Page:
Houston-DC United DOGSO?
In the 39th minute of the Houston – DC United match of March 2, Referee Baldomero Toledo awarded a penalty kick when Houston’s Clark was tripped by DC’s Kolb. The video can be seen here:
There are a number of things we can learn from the sequence.
Toledo was caught up field when the ball was quickly cleared by Houston and a DC defender that might have slowed the counterattack slipped and fell. Toledo was actually back-pedaling in the opposite direction almost twenty yards away when Clark broke free. He then began a shallow diagonal sprint from attacking right to attacking left. This unfortunately left him directly behind the players 35 yards deep when the contact occurred. After the contact, Toledo waited for the follow-up shot that was smothered and then blew the whistle. This allowed him to close the distance to about fifteen yards when the whistle blew. He then continue his sprint towards the foul as Houston tried to take another shot on goal, ending up in the PA at about the time everyone was looking around for what he was going to call. The lesson here: continue our run when we are caught out of position, especially when selling a call is enhanced with proximity.
Because Toledo made the decision to award a PK he only delayed the whistle long enough to see if the immediate next shot put the ball in the net. When it deflected out to the attacking right, he blew the whistle and did not wait for a second shot (that was also blocked). The lesson here: if our decision is PK, the only reason to wait is to see if the ball *immediately* goes into the goal.
Because he was directly behind the players at the time of the foul, Toledo does not have good perspective on where the contact occurred. The video shows that while the ball had reached the PA line, contact occurred outside the PA, and does not show continuation contact into the PA – in other words, it was a trip or a push, not a hold. AR2 is a couple yards behind the play and should be able to note the location. Unfortunately, the video does not display the follow-up mechanics of AR2 to see if he was using the flag to indicate a foul in the PA. If he did, then the referee team saw what the video did not and were correct in their mechanics. If Ar2 did not think the foul occurred inside the PA and communicated that to Toledo, then the AR has done his job. The Referee is responsible for the ultimate determination. If the AR is sure the foul occurred outside the area, then the AR must communicate that information to the Referee before the PK is taken. The lesson here: the number one responsibility of the AR is to not allow the restart to occur if he/she has information for the Referee. (Follow up: the AR indicated to the Referee that his view was obstructed by chasing defenders between him and the foul.)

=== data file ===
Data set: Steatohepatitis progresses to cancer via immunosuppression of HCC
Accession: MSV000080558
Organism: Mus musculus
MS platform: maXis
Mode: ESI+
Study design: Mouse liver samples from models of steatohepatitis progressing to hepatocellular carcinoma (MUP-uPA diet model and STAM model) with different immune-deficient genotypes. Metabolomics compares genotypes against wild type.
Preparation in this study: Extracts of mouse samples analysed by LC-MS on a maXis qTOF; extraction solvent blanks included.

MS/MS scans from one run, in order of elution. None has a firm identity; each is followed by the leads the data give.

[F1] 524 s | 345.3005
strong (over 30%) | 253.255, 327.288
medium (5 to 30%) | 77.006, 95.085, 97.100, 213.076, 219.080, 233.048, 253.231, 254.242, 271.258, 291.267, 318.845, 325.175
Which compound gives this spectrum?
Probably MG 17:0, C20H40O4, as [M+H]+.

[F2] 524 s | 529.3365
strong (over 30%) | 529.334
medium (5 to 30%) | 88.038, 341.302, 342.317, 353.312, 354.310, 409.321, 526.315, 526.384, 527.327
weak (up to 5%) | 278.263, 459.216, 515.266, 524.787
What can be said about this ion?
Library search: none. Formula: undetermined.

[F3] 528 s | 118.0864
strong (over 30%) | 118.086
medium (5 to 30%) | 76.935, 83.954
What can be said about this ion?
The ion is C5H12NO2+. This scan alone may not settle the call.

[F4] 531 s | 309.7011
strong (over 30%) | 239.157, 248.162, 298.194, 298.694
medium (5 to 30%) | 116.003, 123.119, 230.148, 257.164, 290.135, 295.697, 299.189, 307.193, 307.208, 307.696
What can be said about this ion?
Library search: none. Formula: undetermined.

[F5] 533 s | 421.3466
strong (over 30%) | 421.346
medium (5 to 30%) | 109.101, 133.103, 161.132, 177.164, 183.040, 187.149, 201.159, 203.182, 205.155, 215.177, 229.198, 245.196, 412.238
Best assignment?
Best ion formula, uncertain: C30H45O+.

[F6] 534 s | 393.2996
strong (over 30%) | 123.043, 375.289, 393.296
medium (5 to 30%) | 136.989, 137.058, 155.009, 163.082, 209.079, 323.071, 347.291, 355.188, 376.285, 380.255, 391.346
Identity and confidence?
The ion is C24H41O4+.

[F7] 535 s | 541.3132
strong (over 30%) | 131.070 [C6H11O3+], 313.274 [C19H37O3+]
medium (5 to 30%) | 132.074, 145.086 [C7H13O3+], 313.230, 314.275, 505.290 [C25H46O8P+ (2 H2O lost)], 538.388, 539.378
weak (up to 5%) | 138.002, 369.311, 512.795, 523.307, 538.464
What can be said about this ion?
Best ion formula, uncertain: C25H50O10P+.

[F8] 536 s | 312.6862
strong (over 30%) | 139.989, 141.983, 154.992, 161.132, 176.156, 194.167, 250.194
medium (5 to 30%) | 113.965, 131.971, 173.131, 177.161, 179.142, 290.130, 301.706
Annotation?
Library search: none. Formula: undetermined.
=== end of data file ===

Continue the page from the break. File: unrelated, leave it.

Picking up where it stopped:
Finally, we have an attacker on a breakaway, with only the keeper between him and the goal, nineteen yards out, close enough to the ball to begin his shot, and going towards goal when he is fouled by another defender with an offense that results in a free kick (a PK is a form of FK). These are the 4 Ds of DOGSO:
- Defenders to beat (no more than one plus the one committing the foul)
- Distance to goal (the closer, the more likely DOGSO)
- Distance to ball (the attacker who is in possesion of the ball is more likely DOGSO)
- Direction (the attacker must be moving at goal)
Toledo only issued a yellow card for this foul. While DC is happy it did not have to play half the match a man down, and Houston was happy to receive a PK, was it the right misconduct decision? Even the announcers recognized the elements of Denies an Obvious Goal Scoring Opportunity. This sequence represented a Critical Match Decision. Had the referee team decided to award a direct free kick nineteen yards out and send off Korb for DOGSO, the video evidence would seem to have supported it.
By the way, Houston missed the PK!..
- D.C. United Falls to Dynamo in Season Opener (washington.cbslocal.com)